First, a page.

Tag Archives: kiefer sutherland

Melancholia (2011)

“I smile, and I smile, and I smile.”

Cast: Kirsten Dunst, Charlotte Gainsbourg and Kiefer Sutherland

Thanks to a massive planet called Melancholia soaring through space and heading for Earth, the end of the world is near and there’s nowhere to hide.

Melancholia debuted at the Cannes Film Festival just as The Tree of Life did. Both tackling issues about the universe and the course of human nature, it’s exciting to see how each film approached the subject.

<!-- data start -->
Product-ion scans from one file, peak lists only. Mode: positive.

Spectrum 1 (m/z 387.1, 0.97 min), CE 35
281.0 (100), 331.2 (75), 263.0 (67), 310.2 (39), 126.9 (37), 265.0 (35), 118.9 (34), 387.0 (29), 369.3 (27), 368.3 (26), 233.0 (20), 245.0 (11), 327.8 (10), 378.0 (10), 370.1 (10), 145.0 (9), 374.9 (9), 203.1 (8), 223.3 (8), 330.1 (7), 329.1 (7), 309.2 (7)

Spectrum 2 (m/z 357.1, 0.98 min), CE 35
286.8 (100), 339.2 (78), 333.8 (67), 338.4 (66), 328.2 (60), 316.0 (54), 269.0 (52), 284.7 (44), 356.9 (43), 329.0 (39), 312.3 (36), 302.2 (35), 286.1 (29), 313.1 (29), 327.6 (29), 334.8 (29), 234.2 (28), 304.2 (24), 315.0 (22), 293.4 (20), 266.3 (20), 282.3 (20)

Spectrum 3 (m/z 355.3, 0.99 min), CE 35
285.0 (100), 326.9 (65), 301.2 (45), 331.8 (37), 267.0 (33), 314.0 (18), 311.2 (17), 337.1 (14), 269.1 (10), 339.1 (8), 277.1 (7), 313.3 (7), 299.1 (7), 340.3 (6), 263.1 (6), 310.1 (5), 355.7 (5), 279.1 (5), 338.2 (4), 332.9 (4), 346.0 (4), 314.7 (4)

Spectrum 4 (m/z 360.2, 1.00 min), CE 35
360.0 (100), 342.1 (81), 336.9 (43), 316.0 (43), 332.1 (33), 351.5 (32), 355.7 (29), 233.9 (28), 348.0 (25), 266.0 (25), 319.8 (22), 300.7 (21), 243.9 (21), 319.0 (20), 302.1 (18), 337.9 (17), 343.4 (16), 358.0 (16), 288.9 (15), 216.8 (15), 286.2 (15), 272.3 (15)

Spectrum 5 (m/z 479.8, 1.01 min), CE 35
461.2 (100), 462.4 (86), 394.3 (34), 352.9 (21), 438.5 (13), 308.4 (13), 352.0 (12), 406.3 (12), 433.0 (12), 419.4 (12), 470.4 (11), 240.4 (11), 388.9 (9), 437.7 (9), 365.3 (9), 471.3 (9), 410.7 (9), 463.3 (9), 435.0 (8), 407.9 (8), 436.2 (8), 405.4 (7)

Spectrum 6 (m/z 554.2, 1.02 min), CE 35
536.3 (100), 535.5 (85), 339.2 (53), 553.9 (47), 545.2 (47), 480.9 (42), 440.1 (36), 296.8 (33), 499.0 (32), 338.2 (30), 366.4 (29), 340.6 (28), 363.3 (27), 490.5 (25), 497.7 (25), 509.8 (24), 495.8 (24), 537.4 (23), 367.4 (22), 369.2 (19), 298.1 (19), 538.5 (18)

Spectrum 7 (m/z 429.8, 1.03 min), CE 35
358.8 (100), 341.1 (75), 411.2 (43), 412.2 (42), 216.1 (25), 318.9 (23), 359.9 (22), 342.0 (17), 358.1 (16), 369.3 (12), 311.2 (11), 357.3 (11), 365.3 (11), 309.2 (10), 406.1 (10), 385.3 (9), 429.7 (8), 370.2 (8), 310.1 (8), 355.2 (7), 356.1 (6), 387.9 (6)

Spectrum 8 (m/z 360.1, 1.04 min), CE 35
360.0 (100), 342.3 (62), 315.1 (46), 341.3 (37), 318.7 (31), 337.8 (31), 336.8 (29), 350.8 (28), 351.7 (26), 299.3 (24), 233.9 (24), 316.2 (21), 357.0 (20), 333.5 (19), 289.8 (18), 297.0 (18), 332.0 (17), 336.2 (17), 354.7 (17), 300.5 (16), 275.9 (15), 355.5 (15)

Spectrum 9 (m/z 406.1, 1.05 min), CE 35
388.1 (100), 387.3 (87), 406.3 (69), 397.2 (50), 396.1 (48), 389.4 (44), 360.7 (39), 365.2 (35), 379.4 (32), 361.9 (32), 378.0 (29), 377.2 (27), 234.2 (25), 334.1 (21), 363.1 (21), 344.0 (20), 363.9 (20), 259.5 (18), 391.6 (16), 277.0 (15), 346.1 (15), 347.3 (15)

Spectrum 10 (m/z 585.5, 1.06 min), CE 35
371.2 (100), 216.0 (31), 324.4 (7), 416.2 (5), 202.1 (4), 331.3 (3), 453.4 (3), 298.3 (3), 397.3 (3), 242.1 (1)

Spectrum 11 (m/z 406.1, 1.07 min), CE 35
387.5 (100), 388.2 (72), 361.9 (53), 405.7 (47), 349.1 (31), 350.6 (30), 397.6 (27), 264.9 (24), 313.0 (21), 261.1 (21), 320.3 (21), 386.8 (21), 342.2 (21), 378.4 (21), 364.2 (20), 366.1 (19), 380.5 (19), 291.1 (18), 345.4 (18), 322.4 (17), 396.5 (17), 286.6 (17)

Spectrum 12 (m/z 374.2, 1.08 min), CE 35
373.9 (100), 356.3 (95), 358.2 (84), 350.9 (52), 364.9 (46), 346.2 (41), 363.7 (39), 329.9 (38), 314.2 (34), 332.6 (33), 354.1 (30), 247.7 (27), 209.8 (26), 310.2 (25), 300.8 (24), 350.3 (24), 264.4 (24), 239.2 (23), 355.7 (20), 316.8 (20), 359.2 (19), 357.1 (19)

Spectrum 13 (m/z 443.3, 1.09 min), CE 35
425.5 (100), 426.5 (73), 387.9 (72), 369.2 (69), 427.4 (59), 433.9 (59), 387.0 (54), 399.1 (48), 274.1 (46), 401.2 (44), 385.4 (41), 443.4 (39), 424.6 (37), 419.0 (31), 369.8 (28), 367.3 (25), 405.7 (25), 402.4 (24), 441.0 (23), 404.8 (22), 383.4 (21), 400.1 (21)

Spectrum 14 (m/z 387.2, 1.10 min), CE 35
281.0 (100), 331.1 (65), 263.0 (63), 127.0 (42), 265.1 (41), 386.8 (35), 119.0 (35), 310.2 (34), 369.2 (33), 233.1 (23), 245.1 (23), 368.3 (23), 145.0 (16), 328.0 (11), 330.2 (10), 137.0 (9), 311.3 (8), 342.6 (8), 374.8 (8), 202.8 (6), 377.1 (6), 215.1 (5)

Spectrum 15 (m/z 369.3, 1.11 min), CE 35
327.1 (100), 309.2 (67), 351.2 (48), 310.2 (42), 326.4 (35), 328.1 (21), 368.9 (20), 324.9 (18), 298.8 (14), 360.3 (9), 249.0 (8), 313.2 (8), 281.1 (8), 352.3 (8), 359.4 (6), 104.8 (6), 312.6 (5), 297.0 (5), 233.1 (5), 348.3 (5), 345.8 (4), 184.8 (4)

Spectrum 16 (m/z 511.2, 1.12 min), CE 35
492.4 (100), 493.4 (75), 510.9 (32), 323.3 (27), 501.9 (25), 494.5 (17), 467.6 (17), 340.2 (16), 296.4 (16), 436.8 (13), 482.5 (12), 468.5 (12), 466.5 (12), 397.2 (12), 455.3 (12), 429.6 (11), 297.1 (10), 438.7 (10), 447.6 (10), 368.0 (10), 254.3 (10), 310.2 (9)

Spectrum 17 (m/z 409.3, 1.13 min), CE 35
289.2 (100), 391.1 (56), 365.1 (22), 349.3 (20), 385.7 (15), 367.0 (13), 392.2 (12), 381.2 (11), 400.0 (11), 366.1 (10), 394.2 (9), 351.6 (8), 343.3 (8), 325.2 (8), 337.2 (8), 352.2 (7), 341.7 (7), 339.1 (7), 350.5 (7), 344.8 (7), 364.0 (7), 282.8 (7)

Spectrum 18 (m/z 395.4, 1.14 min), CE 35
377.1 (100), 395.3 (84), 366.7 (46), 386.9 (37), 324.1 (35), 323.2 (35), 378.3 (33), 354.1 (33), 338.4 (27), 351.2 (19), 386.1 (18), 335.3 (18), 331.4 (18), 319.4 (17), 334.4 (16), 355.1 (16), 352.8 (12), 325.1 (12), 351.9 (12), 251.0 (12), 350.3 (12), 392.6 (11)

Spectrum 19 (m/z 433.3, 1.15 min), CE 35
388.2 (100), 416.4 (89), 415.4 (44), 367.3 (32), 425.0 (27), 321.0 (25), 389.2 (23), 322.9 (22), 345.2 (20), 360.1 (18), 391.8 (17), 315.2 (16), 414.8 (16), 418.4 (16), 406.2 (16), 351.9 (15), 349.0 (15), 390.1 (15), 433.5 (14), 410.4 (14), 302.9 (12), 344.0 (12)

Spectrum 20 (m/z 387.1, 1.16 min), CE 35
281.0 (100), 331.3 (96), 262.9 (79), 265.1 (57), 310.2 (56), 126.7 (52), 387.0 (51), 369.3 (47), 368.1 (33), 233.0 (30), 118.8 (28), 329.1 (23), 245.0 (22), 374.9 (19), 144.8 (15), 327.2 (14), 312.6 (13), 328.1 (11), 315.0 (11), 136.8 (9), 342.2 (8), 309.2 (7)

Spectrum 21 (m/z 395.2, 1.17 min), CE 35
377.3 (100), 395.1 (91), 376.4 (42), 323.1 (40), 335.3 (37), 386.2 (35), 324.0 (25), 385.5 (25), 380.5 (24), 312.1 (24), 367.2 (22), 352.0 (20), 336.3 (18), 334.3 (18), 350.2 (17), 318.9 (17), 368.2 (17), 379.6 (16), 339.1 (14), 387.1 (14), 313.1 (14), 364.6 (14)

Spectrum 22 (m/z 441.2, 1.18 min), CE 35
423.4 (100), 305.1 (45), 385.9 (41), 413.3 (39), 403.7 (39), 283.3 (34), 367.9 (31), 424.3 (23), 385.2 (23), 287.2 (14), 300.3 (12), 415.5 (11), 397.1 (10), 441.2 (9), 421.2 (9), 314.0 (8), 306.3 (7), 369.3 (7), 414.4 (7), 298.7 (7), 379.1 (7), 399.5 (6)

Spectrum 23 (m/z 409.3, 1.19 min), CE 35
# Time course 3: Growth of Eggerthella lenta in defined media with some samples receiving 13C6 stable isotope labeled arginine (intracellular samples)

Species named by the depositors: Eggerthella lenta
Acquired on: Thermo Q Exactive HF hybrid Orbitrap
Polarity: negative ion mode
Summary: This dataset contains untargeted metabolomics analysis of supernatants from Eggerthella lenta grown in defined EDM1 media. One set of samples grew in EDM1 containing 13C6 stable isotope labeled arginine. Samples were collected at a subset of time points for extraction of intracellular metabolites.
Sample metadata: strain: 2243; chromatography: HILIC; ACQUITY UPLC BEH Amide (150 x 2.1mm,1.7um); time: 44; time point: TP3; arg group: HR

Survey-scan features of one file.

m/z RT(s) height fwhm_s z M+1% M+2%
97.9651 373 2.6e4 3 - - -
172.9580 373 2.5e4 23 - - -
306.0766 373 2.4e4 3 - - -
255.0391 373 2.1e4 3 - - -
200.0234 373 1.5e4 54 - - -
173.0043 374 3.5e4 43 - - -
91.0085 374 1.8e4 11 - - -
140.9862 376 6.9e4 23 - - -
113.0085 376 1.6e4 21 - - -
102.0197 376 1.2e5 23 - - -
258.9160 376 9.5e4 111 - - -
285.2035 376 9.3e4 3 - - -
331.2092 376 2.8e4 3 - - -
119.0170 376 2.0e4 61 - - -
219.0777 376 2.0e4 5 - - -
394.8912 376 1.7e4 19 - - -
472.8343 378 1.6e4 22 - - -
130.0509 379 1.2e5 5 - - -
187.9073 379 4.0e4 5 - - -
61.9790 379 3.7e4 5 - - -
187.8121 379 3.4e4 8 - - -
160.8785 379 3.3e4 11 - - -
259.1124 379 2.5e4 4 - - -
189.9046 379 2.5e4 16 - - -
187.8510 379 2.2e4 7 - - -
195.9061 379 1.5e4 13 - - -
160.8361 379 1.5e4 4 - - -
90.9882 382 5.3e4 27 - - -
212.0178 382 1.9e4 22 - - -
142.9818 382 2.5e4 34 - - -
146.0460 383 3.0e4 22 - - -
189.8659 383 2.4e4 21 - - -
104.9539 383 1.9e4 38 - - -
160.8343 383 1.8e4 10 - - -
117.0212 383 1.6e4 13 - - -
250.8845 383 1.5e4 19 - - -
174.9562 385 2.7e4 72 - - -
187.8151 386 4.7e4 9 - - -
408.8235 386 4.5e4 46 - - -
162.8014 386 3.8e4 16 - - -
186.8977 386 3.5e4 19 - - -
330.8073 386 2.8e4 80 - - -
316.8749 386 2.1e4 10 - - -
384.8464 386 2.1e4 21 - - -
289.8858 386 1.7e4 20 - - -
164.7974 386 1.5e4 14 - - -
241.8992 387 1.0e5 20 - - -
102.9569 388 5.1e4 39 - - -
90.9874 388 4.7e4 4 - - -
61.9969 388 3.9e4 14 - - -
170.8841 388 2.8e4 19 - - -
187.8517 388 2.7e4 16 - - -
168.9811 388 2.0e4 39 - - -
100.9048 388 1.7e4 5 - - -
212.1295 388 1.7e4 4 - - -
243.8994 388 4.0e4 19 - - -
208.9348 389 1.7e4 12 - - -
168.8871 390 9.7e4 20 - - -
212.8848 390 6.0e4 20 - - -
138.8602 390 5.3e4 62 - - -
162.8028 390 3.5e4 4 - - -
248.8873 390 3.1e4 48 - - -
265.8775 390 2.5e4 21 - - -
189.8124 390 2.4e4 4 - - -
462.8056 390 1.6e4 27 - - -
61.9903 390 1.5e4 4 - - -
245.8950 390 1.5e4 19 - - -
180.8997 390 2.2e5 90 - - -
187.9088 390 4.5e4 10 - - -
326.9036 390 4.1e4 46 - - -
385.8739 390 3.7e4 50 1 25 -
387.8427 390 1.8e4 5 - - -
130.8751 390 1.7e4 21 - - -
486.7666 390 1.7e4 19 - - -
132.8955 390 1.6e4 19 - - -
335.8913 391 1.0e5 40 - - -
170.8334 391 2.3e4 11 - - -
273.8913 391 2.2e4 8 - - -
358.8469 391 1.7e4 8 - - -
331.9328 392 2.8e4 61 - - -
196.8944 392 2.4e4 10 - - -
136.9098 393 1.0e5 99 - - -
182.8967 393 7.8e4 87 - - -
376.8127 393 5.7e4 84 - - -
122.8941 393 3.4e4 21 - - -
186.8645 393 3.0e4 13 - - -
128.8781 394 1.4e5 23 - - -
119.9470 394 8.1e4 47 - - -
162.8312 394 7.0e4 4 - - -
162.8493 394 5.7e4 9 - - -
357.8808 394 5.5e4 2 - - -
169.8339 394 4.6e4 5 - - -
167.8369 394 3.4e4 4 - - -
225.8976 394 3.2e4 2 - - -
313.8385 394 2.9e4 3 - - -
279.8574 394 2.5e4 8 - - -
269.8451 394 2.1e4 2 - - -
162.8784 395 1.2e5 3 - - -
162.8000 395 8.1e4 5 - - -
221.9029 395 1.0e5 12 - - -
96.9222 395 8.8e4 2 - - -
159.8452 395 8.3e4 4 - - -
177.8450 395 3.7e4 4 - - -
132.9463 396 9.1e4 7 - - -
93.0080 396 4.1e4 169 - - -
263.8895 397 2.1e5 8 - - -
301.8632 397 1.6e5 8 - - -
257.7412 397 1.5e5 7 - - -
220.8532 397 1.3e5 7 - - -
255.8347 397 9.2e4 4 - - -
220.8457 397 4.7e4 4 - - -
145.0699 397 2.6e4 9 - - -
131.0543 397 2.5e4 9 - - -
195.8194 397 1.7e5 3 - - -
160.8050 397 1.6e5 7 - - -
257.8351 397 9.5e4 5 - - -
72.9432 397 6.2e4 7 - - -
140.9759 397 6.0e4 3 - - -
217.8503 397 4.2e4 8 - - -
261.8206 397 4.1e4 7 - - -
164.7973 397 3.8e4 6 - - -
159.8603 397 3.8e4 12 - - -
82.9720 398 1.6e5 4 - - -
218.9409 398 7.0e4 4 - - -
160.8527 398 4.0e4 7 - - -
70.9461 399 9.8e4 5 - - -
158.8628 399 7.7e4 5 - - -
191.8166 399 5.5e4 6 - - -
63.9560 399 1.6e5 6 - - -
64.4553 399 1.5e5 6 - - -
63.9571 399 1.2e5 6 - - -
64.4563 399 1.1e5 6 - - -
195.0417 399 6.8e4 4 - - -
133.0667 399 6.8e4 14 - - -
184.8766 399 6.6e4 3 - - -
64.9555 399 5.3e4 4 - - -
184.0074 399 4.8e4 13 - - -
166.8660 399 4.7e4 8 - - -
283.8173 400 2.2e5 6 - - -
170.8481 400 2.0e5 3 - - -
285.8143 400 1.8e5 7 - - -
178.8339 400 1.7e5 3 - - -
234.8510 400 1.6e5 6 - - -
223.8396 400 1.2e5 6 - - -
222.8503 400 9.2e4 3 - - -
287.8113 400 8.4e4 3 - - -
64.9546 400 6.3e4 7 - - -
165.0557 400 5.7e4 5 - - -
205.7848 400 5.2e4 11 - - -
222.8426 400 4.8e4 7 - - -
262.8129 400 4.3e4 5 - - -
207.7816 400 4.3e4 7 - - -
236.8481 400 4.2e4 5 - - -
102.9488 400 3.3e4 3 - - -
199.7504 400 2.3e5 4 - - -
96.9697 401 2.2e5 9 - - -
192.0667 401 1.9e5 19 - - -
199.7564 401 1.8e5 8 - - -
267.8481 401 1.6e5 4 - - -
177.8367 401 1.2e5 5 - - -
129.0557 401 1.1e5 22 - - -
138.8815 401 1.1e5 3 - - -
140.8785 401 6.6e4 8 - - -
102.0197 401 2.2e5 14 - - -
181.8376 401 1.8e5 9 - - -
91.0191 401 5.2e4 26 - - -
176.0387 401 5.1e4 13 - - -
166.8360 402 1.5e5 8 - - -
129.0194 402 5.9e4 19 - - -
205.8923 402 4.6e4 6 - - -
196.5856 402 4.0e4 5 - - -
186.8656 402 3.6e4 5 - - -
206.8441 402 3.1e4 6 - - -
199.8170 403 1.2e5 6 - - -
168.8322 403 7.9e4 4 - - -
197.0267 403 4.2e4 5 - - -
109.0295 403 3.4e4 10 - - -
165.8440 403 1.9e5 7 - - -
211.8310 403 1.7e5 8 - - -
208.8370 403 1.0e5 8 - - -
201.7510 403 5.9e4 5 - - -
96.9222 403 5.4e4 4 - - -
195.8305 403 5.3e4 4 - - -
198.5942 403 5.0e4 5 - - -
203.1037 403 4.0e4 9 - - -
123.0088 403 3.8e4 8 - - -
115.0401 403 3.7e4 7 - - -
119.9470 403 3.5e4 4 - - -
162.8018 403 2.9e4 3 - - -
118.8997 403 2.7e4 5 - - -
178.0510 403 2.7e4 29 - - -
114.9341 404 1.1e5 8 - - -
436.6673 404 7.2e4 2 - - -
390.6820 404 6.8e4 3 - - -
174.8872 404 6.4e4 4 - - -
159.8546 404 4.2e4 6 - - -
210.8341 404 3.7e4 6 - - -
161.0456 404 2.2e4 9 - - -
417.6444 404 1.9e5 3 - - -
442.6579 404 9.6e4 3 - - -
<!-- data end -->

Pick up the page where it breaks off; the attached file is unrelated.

Melancholia is split into two halves, the first being ‘Justine’. Primarily focused on the wedding reception of newlyweds Justine (Kirsten Dunst) and Michael (Alexander Skarsgård), we are introduced to Justine’s dysfunctional family. Filmed in a documentary-like way by a hand held camera, we watch as this just-married couple appears to be tearing at the seams already. As Justine’s estranged parents openly argue in front of the guests, her disapproving mother (Charlotte Rampling) announces: ‘I wasn’t at the church – I don’t believe in marriage’. Far from the idyllic setting that a wedding reception would usually take, it appears this marriage was doomed from the get go. As Justine runs around the grounds becoming evermore depressed and desperate, there is no doubt she is an unstable girl with some deep setting issues (which normally makes for good film).